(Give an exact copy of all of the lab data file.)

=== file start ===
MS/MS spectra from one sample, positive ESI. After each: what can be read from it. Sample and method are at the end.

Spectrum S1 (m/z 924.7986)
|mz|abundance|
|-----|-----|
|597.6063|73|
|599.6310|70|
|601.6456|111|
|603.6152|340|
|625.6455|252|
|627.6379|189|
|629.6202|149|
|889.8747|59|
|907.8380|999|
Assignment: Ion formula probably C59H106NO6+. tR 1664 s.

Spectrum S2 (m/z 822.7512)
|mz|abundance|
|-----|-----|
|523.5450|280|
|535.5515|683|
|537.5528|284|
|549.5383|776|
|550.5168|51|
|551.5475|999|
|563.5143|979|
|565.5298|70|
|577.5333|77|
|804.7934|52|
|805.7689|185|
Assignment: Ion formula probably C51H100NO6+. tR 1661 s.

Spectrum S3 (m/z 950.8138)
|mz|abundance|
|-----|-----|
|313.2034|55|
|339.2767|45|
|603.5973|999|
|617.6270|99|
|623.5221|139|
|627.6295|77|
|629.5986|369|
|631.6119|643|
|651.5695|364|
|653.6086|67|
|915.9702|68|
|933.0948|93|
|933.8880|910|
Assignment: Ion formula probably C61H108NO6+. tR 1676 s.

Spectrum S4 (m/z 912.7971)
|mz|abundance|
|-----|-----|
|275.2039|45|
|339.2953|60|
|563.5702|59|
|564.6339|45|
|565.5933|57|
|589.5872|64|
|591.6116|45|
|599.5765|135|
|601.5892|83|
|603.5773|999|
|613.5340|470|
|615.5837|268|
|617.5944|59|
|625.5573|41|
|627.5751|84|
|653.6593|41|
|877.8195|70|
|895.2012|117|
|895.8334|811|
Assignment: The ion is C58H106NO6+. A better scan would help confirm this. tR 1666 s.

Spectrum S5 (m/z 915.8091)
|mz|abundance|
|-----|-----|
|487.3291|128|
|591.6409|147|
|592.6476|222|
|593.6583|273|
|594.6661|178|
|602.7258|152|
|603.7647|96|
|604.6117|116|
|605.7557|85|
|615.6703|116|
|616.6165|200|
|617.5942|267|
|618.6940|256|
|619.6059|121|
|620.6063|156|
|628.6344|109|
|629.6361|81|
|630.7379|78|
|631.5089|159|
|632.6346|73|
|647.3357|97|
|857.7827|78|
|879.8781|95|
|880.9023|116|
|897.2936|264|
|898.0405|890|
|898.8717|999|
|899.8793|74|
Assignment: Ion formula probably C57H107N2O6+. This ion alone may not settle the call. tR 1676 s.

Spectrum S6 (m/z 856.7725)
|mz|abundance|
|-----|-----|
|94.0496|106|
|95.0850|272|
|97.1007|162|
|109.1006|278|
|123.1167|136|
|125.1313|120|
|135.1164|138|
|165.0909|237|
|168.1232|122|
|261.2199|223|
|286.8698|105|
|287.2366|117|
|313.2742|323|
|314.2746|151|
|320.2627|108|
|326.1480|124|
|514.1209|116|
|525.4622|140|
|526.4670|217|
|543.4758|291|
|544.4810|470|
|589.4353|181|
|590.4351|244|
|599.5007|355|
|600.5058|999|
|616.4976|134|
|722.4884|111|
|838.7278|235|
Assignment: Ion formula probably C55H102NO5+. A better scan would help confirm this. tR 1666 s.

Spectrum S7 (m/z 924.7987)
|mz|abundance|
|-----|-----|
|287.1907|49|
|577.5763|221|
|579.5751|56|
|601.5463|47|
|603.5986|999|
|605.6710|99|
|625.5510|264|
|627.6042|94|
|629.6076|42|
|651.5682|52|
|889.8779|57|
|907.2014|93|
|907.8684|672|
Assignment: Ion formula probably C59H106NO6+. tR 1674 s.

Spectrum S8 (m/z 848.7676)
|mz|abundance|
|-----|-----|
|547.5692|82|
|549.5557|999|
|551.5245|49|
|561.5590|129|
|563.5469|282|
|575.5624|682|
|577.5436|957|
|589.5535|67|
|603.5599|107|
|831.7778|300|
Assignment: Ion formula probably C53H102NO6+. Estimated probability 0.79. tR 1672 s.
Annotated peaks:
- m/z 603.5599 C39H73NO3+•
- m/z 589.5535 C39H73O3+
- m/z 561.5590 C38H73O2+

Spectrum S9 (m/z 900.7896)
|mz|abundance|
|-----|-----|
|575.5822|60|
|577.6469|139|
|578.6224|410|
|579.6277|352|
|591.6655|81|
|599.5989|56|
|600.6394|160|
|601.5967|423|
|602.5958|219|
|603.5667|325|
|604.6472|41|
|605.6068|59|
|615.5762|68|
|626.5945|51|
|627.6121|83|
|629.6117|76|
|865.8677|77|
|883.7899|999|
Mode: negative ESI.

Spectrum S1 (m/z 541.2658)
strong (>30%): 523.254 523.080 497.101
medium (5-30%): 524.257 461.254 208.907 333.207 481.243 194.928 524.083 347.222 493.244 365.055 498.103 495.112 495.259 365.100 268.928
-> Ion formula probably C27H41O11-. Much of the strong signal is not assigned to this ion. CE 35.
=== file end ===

MS/MS spectra from one sample, positive ESI. After each: what can be read from it. Sample and method are at the end.

Spectrum S1 (m/z 924.7986)
|mz|abundance|
|-----|-----|
|597.6063|73|
|599.6310|70|
|601.6456|111|
|603.6152|340|
|625.6455|252|
|627.6379|189|
|629.6202|149|
|889.8747|59|
|907.8380|999|
Assignment: Ion formula probably C59H106NO6+. tR 1664 s.

Spectrum S2 (m/z 822.7512)
|mz|abundance|
|-----|-----|
|523.5450|280|
|535.5515|683|
|537.5528|284|
|549.5383|776|
|550.5168|51|
|551.5475|999|
|563.5143|979|
|565.5298|70|
|577.5333|77|
|804.7934|52|
|805.7689|185|
Assignment: Ion formula probably C51H100NO6+. tR 1661 s.

Spectrum S3 (m/z 950.8138)
|mz|abundance|
|-----|-----|
|313.2034|55|
|339.2767|45|
|603.5973|999|
|617.6270|99|
|623.5221|139|
|627.6295|77|
|629.5986|369|
|631.6119|643|
|651.5695|364|
|653.6086|67|
|915.9702|68|
|933.0948|93|
|933.8880|910|
Assignment: Ion formula probably C61H108NO6+. tR 1676 s.

Spectrum S4 (m/z 912.7971)
|mz|abundance|
|-----|-----|
|275.2039|45|
|339.2953|60|
|563.5702|59|
|564.6339|45|
|565.5933|57|
|589.5872|64|
|591.6116|45|
|599.5765|135|
|601.5892|83|
|603.5773|999|
|613.5340|470|
|615.5837|268|
|617.5944|59|
|625.5573|41|
|627.5751|84|
|653.6593|41|
|877.8195|70|
|895.2012|117|
|895.8334|811|
Assignment: The ion is C58H106NO6+. A better scan would help confirm this. tR 1666 s.

Spectrum S5 (m/z 915.8091)
|mz|abundance|
|-----|-----|
|487.3291|128|
|591.6409|147|
|592.6476|222|
|593.6583|273|
|594.6661|178|
|602.7258|152|
|603.7647|96|
|604.6117|116|
|605.7557|85|
|615.6703|116|
|616.6165|200|
|617.5942|267|
|618.6940|256|
|619.6059|121|
|620.6063|156|
|628.6344|109|
|629.6361|81|
|630.7379|78|
|631.5089|159|
|632.6346|73|
|647.3357|97|
|857.7827|78|
|879.8781|95|
|880.9023|116|
|897.2936|264|
|898.0405|890|
|898.8717|999|
|899.8793|74|
Assignment: Ion formula probably C57H107N2O6+. This ion alone may not settle the call. tR 1676 s.

Spectrum S6 (m/z 856.7725)
|mz|abundance|
|-----|-----|
|94.0496|106|
|95.0850|272|
|97.1007|162|
|109.1006|278|
|123.1167|136|
|125.1313|120|
|135.1164|138|
|165.0909|237|
|168.1232|122|
|261.2199|223|
|286.8698|105|
|287.2366|117|
|313.2742|323|
|314.2746|151|
|320.2627|108|
|326.1480|124|
|514.1209|116|
|525.4622|140|
|526.4670|217|
|543.4758|291|
|544.4810|470|
|589.4353|181|
|590.4351|244|
|599.5007|355|
|600.5058|999|
|616.4976|134|
|722.4884|111|
|838.7278|235|
Assignment: Ion formula probably C55H102NO5+. A better scan would help confirm this. tR 1666 s.

Spectrum S7 (m/z 924.7987)
|mz|abundance|
|-----|-----|
|287.1907|49|
|577.5763|221|
|579.5751|56|
|601.5463|47|
|603.5986|999|
|605.6710|99|
|625.5510|264|
|627.6042|94|
|629.6076|42|
|651.5682|52|
|889.8779|57|
|907.2014|93|
|907.8684|672|
Assignment: Ion formula probably C59H106NO6+. tR 1674 s.

Spectrum S8 (m/z 848.7676)
|mz|abundance|
|-----|-----|
|547.5692|82|
|549.5557|999|
|551.5245|49|
|561.5590|129|
|563.5469|282|
|575.5624|682|
|577.5436|957|
|589.5535|67|
|603.5599|107|
|831.7778|300|
Assignment: Ion formula probably C53H102NO6+. Estimated probability 0.79. tR 1672 s.
Annotated peaks:
- m/z 603.5599 C39H73NO3+•
- m/z 589.5535 C39H73O3+
- m/z 561.5590 C38H73O2+

Spectrum S9 (m/z 900.7896)
|mz|abundance|
|-----|-----|
|575.5822|60|
|577.6469|139|
|578.6224|410|
|579.6277|352|
|591.6655|81|
|599.5989|56|
|600.6394|160|
|601.5967|423|
|602.5958|219|
|603.5667|325|
|604.6472|41|
|605.6068|59|
|615.5762|68|
|626.5945|51|
|627.6121|83|
|629.6117|76|
|865.8677|77|
|883.7899|999|
Mode: negative ESI.

Spectrum S1 (m/z 541.2658)
strong (>30%): 523.254 523.080 497.101
medium (5-30%): 524.257 461.254 208.907 333.207 481.243 194.928 524.083 347.222 493.244 365.055 498.103 495.112 495.259 365.100 268.928
-> Ion formula probably C27H41O11-. Much of the strong signal is not assigned to this ion. CE 35.